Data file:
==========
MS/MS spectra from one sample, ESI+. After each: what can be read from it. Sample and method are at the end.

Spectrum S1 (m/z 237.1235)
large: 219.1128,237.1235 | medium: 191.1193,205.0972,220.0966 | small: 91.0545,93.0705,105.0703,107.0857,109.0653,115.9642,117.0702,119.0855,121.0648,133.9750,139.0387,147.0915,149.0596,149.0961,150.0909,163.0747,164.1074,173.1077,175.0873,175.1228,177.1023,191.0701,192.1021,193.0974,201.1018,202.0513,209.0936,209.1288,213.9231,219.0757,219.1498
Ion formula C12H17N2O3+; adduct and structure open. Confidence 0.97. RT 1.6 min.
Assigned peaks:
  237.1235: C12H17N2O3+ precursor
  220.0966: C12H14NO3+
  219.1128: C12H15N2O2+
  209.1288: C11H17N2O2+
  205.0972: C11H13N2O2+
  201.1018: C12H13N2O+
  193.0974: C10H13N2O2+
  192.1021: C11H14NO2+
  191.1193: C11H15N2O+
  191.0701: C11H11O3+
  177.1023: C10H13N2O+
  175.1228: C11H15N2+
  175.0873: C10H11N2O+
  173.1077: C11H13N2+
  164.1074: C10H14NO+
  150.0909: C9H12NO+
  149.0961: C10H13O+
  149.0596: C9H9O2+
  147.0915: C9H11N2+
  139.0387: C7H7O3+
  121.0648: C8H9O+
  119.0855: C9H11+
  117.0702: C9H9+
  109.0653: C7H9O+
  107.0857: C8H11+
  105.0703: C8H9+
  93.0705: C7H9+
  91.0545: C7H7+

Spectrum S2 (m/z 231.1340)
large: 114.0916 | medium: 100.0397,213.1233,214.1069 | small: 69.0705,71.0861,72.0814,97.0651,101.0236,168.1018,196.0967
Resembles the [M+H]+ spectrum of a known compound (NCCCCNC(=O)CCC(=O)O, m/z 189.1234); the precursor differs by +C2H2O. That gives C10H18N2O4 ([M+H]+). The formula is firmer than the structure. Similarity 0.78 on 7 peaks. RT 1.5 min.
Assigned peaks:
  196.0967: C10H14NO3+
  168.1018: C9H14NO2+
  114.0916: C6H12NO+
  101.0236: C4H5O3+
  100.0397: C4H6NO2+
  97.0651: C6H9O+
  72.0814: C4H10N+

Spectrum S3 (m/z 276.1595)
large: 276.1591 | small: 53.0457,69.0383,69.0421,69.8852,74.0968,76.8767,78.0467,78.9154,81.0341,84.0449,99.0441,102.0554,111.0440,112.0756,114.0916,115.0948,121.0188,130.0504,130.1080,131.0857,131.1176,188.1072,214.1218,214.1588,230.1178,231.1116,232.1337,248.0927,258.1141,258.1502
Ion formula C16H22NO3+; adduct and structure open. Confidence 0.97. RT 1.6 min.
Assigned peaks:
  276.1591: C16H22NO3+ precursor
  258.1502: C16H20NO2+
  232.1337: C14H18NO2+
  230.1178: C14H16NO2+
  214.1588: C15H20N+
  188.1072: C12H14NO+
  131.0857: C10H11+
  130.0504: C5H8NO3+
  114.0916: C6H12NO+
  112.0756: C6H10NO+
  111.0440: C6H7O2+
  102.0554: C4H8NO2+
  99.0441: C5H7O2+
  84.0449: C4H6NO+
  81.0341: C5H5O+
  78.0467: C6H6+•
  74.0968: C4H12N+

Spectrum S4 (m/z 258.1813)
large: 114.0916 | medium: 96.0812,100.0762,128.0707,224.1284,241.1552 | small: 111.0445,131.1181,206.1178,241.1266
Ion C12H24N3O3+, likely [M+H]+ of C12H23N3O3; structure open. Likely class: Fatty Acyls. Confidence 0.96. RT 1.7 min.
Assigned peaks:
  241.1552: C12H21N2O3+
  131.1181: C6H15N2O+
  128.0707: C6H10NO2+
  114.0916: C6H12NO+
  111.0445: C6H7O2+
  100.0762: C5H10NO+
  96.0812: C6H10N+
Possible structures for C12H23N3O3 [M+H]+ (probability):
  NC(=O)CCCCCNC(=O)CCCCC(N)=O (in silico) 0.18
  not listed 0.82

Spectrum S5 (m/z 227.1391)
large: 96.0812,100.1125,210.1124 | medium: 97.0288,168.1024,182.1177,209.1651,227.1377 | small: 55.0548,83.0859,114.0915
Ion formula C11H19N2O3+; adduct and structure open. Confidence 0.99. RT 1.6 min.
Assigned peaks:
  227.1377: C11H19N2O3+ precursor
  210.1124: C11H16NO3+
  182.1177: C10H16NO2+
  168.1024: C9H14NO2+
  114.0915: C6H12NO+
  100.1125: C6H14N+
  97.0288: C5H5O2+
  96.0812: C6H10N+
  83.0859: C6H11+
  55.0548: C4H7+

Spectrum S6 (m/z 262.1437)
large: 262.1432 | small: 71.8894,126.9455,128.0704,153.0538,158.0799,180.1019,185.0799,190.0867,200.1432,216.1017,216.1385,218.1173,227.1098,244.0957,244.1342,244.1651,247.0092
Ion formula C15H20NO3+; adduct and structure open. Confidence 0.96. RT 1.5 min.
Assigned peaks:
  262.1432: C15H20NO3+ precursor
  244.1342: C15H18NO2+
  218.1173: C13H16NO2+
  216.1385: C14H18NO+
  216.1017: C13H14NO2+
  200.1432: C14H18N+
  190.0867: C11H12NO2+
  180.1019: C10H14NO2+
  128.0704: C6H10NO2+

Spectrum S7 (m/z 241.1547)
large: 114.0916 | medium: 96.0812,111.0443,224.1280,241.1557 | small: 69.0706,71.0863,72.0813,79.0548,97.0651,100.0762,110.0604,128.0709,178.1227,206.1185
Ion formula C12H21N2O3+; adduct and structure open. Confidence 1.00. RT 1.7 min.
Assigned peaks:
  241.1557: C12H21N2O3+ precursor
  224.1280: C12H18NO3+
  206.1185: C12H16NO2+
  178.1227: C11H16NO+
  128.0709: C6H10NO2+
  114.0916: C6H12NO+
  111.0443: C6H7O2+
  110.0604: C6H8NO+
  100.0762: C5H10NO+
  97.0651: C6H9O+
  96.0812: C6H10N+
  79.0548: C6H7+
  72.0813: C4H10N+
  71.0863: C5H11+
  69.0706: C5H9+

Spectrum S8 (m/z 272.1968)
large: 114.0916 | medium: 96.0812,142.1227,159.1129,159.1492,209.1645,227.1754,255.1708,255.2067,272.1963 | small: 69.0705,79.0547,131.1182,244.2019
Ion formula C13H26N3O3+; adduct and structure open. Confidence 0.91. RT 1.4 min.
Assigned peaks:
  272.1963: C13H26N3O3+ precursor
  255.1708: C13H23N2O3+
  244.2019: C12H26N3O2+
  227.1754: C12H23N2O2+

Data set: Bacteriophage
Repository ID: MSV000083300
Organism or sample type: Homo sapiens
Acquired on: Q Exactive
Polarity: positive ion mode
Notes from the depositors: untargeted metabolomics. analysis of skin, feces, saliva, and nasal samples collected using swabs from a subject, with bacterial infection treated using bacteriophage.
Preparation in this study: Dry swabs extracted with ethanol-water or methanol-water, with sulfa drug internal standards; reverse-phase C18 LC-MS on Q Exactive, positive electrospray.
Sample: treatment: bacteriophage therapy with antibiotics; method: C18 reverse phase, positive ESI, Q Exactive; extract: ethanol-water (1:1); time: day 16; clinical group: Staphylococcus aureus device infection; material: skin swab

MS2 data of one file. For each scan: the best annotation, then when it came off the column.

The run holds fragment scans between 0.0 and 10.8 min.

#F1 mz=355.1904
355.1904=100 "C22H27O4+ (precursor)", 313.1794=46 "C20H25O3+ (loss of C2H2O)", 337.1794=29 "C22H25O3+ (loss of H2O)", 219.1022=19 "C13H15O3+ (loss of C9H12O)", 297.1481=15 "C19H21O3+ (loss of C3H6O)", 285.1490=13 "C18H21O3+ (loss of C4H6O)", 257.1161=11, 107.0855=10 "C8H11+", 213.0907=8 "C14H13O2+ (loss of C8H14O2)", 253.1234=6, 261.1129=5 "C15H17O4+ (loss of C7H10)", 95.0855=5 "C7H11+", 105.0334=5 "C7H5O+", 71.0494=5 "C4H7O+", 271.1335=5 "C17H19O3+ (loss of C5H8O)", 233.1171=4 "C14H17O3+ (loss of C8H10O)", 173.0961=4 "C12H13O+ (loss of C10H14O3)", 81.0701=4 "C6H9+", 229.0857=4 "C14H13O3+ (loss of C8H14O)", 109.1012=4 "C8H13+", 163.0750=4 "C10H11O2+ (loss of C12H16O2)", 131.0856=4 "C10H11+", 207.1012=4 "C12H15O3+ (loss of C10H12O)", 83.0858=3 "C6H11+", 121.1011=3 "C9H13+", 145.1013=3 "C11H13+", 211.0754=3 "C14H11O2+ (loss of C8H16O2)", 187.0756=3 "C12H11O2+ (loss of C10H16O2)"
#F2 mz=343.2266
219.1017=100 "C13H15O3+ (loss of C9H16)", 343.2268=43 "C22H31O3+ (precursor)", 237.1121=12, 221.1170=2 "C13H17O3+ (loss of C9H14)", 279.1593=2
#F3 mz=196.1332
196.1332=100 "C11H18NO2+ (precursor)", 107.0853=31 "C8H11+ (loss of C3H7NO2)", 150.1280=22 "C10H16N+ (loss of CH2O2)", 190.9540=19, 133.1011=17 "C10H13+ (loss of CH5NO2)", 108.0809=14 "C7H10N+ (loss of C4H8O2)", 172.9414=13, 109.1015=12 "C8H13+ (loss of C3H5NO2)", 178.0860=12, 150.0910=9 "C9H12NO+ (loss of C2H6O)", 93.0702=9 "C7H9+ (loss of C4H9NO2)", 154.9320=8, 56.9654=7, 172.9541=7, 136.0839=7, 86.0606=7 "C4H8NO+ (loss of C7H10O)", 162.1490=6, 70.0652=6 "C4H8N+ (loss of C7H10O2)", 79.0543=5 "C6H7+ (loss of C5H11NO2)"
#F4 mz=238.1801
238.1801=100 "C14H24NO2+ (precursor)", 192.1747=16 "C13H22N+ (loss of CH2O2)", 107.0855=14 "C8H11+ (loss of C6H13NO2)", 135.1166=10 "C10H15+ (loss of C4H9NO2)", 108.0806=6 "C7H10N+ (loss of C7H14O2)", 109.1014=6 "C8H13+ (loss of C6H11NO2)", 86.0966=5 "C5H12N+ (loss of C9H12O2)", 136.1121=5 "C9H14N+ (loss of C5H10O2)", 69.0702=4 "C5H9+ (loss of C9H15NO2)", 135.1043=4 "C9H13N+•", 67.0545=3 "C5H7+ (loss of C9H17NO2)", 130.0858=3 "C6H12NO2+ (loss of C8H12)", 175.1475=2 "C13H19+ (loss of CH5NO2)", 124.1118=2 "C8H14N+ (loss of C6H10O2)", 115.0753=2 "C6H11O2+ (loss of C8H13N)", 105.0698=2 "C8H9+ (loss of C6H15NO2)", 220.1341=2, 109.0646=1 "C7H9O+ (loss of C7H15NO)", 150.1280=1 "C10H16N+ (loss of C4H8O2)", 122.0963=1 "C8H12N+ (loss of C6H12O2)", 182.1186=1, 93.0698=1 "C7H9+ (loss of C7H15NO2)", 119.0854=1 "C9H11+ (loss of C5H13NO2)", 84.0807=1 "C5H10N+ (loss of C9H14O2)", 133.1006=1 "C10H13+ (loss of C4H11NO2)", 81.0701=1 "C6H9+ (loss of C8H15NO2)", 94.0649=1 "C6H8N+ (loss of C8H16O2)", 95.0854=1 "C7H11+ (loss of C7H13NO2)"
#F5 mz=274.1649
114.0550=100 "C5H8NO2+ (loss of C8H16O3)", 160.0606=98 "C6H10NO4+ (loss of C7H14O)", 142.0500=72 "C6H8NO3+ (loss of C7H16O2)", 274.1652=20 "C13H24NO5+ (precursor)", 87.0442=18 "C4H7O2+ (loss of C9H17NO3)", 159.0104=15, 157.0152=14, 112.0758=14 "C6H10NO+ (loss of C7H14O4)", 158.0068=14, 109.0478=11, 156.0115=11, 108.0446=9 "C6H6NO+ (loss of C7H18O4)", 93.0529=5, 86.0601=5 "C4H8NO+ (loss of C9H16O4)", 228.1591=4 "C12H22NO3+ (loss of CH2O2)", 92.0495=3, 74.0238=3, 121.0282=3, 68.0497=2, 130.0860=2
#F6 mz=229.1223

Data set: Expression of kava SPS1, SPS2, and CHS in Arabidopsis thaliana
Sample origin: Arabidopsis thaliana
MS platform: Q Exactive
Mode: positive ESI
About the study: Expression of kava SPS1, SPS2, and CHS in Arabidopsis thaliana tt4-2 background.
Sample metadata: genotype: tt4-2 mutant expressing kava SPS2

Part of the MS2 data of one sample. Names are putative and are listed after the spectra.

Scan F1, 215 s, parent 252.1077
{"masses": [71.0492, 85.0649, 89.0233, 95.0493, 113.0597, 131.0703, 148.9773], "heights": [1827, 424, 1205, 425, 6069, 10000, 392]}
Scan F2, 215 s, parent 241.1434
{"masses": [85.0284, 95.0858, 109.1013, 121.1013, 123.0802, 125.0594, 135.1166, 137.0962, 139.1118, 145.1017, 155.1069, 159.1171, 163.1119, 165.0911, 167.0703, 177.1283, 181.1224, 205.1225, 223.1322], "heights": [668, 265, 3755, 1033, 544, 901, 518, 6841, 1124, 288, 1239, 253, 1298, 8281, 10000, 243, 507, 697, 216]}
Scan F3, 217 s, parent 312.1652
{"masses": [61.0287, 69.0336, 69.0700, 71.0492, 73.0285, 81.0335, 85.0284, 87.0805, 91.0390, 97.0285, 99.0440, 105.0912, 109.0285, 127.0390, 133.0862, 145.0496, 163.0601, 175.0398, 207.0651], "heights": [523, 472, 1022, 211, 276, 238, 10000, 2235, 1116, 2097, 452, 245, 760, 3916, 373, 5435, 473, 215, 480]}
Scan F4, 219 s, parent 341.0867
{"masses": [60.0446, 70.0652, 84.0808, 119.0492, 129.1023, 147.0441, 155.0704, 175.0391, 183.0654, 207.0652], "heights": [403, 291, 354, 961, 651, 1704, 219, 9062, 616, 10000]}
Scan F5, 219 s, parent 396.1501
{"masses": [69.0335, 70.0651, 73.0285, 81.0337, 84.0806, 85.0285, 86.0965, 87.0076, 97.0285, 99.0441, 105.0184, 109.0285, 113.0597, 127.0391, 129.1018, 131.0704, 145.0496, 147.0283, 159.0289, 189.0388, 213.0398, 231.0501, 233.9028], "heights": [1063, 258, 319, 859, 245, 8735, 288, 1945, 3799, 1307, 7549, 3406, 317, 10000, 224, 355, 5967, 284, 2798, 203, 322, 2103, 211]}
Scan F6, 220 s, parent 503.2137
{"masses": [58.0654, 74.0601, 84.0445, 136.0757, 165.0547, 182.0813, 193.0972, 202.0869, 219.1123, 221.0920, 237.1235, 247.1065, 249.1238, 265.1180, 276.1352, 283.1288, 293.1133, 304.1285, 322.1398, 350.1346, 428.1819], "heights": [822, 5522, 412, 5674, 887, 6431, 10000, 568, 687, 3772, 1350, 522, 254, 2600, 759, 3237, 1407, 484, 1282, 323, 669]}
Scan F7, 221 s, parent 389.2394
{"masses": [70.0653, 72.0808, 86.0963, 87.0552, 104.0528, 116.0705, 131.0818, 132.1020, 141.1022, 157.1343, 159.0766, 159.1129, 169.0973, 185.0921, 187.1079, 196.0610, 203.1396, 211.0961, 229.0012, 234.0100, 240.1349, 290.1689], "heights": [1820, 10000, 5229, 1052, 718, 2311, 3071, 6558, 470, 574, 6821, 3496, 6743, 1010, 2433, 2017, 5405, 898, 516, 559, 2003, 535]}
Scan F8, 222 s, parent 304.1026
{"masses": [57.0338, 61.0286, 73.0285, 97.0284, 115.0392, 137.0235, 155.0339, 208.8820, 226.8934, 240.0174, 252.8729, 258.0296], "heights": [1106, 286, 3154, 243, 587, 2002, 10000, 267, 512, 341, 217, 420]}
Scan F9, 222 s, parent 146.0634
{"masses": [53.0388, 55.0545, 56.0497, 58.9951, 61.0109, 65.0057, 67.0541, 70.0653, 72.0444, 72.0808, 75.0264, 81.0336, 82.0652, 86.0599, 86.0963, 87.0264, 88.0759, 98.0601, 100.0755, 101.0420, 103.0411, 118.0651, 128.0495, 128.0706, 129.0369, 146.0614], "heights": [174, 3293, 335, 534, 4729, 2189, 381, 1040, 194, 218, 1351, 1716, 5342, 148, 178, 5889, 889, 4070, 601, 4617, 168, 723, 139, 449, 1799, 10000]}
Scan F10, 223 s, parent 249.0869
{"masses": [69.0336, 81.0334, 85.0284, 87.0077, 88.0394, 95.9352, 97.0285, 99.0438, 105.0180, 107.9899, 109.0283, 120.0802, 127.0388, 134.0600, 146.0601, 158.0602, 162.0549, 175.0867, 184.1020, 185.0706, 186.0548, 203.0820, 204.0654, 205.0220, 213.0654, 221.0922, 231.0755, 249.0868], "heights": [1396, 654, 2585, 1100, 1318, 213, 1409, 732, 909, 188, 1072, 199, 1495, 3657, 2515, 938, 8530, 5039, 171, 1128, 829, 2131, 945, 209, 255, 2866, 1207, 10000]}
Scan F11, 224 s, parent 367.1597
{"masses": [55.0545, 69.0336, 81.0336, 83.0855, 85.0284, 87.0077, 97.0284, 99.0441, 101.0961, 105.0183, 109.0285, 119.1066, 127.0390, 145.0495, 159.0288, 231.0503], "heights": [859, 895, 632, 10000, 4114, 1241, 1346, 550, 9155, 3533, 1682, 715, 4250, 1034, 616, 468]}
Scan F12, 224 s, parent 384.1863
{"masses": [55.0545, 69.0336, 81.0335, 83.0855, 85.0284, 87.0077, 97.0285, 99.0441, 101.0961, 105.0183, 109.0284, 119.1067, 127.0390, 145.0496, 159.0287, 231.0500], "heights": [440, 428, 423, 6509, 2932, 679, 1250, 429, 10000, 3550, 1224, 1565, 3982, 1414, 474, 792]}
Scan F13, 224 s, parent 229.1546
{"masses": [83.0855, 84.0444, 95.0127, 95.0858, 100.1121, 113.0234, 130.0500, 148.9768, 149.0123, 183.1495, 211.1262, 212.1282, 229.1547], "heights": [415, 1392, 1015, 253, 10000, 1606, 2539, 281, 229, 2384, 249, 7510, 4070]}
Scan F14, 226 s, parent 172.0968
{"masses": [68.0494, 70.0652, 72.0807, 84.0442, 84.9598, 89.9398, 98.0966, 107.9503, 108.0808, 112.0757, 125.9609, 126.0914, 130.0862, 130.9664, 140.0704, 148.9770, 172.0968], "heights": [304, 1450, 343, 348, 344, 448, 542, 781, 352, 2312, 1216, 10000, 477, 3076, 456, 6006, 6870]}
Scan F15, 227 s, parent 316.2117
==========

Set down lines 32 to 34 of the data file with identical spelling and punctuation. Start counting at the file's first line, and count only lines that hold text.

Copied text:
  93.0705: C7H9+
  91.0545: C7H7+

Spectrum S2 (m/z 231.1340)